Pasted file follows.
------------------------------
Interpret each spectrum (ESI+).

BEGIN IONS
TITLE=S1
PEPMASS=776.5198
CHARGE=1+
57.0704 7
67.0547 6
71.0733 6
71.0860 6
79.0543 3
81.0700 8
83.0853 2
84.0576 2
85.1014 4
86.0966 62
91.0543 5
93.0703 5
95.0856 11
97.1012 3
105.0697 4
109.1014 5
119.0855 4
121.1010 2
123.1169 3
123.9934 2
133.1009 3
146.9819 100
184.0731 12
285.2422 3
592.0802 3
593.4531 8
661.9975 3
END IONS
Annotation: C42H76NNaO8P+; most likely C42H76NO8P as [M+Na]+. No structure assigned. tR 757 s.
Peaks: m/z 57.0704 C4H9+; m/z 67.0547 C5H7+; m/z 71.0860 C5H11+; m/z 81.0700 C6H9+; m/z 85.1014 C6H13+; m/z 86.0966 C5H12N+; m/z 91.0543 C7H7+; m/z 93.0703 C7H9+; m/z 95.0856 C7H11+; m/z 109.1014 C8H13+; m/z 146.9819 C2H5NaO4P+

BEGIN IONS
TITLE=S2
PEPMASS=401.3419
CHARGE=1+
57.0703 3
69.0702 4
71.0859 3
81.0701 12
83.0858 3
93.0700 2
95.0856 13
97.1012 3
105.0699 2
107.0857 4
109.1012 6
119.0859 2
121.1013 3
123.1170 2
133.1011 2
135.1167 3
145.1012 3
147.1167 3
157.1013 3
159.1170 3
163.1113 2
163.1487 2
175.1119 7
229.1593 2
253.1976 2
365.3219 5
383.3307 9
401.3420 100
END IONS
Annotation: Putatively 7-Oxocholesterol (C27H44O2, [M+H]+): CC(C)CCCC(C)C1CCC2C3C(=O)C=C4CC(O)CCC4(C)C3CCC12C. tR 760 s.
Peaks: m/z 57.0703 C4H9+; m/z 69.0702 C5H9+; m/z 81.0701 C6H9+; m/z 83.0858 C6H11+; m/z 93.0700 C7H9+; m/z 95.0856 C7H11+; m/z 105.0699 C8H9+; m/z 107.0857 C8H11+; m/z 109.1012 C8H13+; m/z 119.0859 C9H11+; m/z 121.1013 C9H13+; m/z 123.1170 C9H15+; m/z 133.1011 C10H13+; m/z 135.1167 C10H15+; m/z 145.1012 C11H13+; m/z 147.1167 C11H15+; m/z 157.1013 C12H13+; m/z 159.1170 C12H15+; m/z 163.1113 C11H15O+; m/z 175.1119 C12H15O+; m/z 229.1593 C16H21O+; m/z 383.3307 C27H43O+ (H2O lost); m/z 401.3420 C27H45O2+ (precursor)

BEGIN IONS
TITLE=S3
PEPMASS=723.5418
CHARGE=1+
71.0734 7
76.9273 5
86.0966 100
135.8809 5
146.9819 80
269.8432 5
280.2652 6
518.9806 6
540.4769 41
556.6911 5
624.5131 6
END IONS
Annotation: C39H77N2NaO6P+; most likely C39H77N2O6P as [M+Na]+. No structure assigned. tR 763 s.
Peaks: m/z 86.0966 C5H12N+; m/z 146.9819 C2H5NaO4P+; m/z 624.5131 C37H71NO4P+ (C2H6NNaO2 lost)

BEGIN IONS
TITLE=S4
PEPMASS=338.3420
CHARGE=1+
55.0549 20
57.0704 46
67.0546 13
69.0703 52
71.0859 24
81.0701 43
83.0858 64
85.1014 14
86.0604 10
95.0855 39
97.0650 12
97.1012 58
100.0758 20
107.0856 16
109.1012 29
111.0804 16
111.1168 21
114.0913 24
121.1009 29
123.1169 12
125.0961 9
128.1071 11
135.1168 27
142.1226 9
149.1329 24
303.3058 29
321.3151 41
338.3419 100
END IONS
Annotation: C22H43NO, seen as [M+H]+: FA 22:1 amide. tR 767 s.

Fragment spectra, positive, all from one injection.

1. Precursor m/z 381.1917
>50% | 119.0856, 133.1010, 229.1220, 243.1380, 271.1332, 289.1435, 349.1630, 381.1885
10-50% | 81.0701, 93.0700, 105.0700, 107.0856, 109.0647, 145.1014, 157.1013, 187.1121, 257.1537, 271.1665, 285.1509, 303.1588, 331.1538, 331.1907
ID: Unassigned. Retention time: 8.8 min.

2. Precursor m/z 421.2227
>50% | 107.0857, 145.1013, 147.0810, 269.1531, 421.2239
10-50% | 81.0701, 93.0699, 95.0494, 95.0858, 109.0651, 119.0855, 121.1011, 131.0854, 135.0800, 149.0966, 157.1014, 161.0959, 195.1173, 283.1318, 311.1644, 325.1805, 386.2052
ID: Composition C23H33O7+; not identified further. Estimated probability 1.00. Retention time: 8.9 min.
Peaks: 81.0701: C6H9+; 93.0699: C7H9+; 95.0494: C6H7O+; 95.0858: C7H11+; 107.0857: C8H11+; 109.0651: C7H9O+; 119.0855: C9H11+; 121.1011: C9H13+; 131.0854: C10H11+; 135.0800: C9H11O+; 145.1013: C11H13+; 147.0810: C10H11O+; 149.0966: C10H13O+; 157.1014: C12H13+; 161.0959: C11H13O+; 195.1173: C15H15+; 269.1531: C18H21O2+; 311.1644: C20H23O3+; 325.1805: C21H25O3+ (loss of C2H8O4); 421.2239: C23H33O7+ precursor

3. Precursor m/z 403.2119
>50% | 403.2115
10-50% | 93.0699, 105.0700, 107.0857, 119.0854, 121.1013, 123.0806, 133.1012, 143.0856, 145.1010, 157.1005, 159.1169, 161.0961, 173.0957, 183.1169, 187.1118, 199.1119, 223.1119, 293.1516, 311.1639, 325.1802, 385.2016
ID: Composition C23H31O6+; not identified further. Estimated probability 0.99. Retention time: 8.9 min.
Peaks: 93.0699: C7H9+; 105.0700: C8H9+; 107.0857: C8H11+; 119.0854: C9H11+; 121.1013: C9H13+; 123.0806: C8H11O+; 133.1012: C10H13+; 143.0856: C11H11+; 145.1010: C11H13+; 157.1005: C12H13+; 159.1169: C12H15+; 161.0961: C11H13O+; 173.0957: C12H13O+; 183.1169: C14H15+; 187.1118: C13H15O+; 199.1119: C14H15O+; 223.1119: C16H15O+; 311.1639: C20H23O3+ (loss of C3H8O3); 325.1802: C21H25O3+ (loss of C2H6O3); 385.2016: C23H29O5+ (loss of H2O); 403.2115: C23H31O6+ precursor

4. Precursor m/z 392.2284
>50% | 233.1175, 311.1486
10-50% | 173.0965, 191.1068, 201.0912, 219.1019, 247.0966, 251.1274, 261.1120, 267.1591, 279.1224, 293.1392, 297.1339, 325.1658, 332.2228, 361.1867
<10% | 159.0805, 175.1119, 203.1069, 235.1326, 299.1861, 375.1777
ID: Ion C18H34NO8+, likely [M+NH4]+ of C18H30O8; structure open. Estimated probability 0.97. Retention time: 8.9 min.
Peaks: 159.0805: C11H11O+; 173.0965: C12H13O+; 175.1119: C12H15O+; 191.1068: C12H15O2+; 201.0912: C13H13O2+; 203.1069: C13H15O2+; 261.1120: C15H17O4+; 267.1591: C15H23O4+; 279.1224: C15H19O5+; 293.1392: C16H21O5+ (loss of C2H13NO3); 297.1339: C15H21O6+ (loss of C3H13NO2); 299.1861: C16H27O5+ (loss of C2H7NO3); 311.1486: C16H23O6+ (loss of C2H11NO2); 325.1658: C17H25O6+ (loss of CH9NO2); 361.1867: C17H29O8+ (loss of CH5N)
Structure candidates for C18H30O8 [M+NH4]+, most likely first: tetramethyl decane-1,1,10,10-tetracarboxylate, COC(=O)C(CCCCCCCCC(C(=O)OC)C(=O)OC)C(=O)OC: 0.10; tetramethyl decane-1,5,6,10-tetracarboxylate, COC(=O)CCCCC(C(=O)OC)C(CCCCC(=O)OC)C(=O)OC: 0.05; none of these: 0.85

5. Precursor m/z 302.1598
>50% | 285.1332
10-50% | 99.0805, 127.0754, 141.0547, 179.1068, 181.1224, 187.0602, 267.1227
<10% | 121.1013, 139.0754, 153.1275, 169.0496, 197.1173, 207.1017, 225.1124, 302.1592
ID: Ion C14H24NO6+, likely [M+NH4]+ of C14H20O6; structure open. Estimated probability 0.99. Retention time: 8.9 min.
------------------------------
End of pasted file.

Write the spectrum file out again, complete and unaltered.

Interpret each spectrum (ESI+).

BEGIN IONS
TITLE=S1
PEPMASS=776.5198
CHARGE=1+
57.0704 7
67.0547 6
71.0733 6
71.0860 6
79.0543 3
81.0700 8
83.0853 2
84.0576 2
85.1014 4
86.0966 62
91.0543 5
93.0703 5
95.0856 11
97.1012 3
105.0697 4
109.1014 5
119.0855 4
121.1010 2
123.1169 3
123.9934 2
133.1009 3
146.9819 100
184.0731 12
285.2422 3
592.0802 3
593.4531 8
661.9975 3
END IONS
Annotation: C42H76NNaO8P+; most likely C42H76NO8P as [M+Na]+. No structure assigned. tR 757 s.
Peaks: m/z 57.0704 C4H9+; m/z 67.0547 C5H7+; m/z 71.0860 C5H11+; m/z 81.0700 C6H9+; m/z 85.1014 C6H13+; m/z 86.0966 C5H12N+; m/z 91.0543 C7H7+; m/z 93.0703 C7H9+; m/z 95.0856 C7H11+; m/z 109.1014 C8H13+; m/z 146.9819 C2H5NaO4P+

BEGIN IONS
TITLE=S2
PEPMASS=401.3419
CHARGE=1+
57.0703 3
69.0702 4
71.0859 3
81.0701 12
83.0858 3
93.0700 2
95.0856 13
97.1012 3
105.0699 2
107.0857 4
109.1012 6
119.0859 2
121.1013 3
123.1170 2
133.1011 2
135.1167 3
145.1012 3
147.1167 3
157.1013 3
159.1170 3
163.1113 2
163.1487 2
175.1119 7
229.1593 2
253.1976 2
365.3219 5
383.3307 9
401.3420 100
END IONS
Annotation: Putatively 7-Oxocholesterol (C27H44O2, [M+H]+): CC(C)CCCC(C)C1CCC2C3C(=O)C=C4CC(O)CCC4(C)C3CCC12C. tR 760 s.
Peaks: m/z 57.0703 C4H9+; m/z 69.0702 C5H9+; m/z 81.0701 C6H9+; m/z 83.0858 C6H11+; m/z 93.0700 C7H9+; m/z 95.0856 C7H11+; m/z 105.0699 C8H9+; m/z 107.0857 C8H11+; m/z 109.1012 C8H13+; m/z 119.0859 C9H11+; m/z 121.1013 C9H13+; m/z 123.1170 C9H15+; m/z 133.1011 C10H13+; m/z 135.1167 C10H15+; m/z 145.1012 C11H13+; m/z 147.1167 C11H15+; m/z 157.1013 C12H13+; m/z 159.1170 C12H15+; m/z 163.1113 C11H15O+; m/z 175.1119 C12H15O+; m/z 229.1593 C16H21O+; m/z 383.3307 C27H43O+ (H2O lost); m/z 401.3420 C27H45O2+ (precursor)

BEGIN IONS
TITLE=S3
PEPMASS=723.5418
CHARGE=1+
71.0734 7
76.9273 5
86.0966 100
135.8809 5
146.9819 80
269.8432 5
280.2652 6
518.9806 6
540.4769 41
556.6911 5
624.5131 6
END IONS
Annotation: C39H77N2NaO6P+; most likely C39H77N2O6P as [M+Na]+. No structure assigned. tR 763 s.
Peaks: m/z 86.0966 C5H12N+; m/z 146.9819 C2H5NaO4P+; m/z 624.5131 C37H71NO4P+ (C2H6NNaO2 lost)

BEGIN IONS
TITLE=S4
PEPMASS=338.3420
CHARGE=1+
55.0549 20
57.0704 46
67.0546 13
69.0703 52
71.0859 24
81.0701 43
83.0858 64
85.1014 14
86.0604 10
95.0855 39
97.0650 12
97.1012 58
100.0758 20
107.0856 16
109.1012 29
111.0804 16
111.1168 21
114.0913 24
121.1009 29
123.1169 12
125.0961 9
128.1071 11
135.1168 27
142.1226 9
149.1329 24
303.3058 29
321.3151 41
338.3419 100
END IONS
Annotation: C22H43NO, seen as [M+H]+: FA 22:1 amide. tR 767 s.

Fragment spectra, positive, all from one injection.

1. Precursor m/z 381.1917
>50% | 119.0856, 133.1010, 229.1220, 243.1380, 271.1332, 289.1435, 349.1630, 381.1885
10-50% | 81.0701, 93.0700, 105.0700, 107.0856, 109.0647, 145.1014, 157.1013, 187.1121, 257.1537, 271.1665, 285.1509, 303.1588, 331.1538, 331.1907
ID: Unassigned. Retention time: 8.8 min.

2. Precursor m/z 421.2227
>50% | 107.0857, 145.1013, 147.0810, 269.1531, 421.2239
10-50% | 81.0701, 93.0699, 95.0494, 95.0858, 109.0651, 119.0855, 121.1011, 131.0854, 135.0800, 149.0966, 157.1014, 161.0959, 195.1173, 283.1318, 311.1644, 325.1805, 386.2052
ID: Composition C23H33O7+; not identified further. Estimated probability 1.00. Retention time: 8.9 min.
Peaks: 81.0701: C6H9+; 93.0699: C7H9+; 95.0494: C6H7O+; 95.0858: C7H11+; 107.0857: C8H11+; 109.0651: C7H9O+; 119.0855: C9H11+; 121.1011: C9H13+; 131.0854: C10H11+; 135.0800: C9H11O+; 145.1013: C11H13+; 147.0810: C10H11O+; 149.0966: C10H13O+; 157.1014: C12H13+; 161.0959: C11H13O+; 195.1173: C15H15+; 269.1531: C18H21O2+; 311.1644: C20H23O3+; 325.1805: C21H25O3+ (loss of C2H8O4); 421.2239: C23H33O7+ precursor

3. Precursor m/z 403.2119
>50% | 403.2115
10-50% | 93.0699, 105.0700, 107.0857, 119.0854, 121.1013, 123.0806, 133.1012, 143.0856, 145.1010, 157.1005, 159.1169, 161.0961, 173.0957, 183.1169, 187.1118, 199.1119, 223.1119, 293.1516, 311.1639, 325.1802, 385.2016
ID: Composition C23H31O6+; not identified further. Estimated probability 0.99. Retention time: 8.9 min.
Peaks: 93.0699: C7H9+; 105.0700: C8H9+; 107.0857: C8H11+; 119.0854: C9H11+; 121.1013: C9H13+; 123.0806: C8H11O+; 133.1012: C10H13+; 143.0856: C11H11+; 145.1010: C11H13+; 157.1005: C12H13+; 159.1169: C12H15+; 161.0961: C11H13O+; 173.0957: C12H13O+; 183.1169: C14H15+; 187.1118: C13H15O+; 199.1119: C14H15O+; 223.1119: C16H15O+; 311.1639: C20H23O3+ (loss of C3H8O3); 325.1802: C21H25O3+ (loss of C2H6O3); 385.2016: C23H29O5+ (loss of H2O); 403.2115: C23H31O6+ precursor

4. Precursor m/z 392.2284
>50% | 233.1175, 311.1486
10-50% | 173.0965, 191.1068, 201.0912, 219.1019, 247.0966, 251.1274, 261.1120, 267.1591, 279.1224, 293.1392, 297.1339, 325.1658, 332.2228, 361.1867
<10% | 159.0805, 175.1119, 203.1069, 235.1326, 299.1861, 375.1777
ID: Ion C18H34NO8+, likely [M+NH4]+ of C18H30O8; structure open. Estimated probability 0.97. Retention time: 8.9 min.
Peaks: 159.0805: C11H11O+; 173.0965: C12H13O+; 175.1119: C12H15O+; 191.1068: C12H15O2+; 201.0912: C13H13O2+; 203.1069: C13H15O2+; 261.1120: C15H17O4+; 267.1591: C15H23O4+; 279.1224: C15H19O5+; 293.1392: C16H21O5+ (loss of C2H13NO3); 297.1339: C15H21O6+ (loss of C3H13NO2); 299.1861: C16H27O5+ (loss of C2H7NO3); 311.1486: C16H23O6+ (loss of C2H11NO2); 325.1658: C17H25O6+ (loss of CH9NO2); 361.1867: C17H29O8+ (loss of CH5N)
Structure candidates for C18H30O8 [M+NH4]+, most likely first: tetramethyl decane-1,1,10,10-tetracarboxylate, COC(=O)C(CCCCCCCCC(C(=O)OC)C(=O)OC)C(=O)OC: 0.10; tetramethyl decane-1,5,6,10-tetracarboxylate, COC(=O)CCCCC(C(=O)OC)C(CCCCC(=O)OC)C(=O)OC: 0.05; none of these: 0.85

5. Precursor m/z 302.1598
>50% | 285.1332
10-50% | 99.0805, 127.0754, 141.0547, 179.1068, 181.1224, 187.0602, 267.1227
<10% | 121.1013, 139.0754, 153.1275, 169.0496, 197.1173, 207.1017, 225.1124, 302.1592
ID: Ion C14H24NO6+, likely [M+NH4]+ of C14H20O6; structure open. Estimated probability 0.99. Retention time: 8.9 min.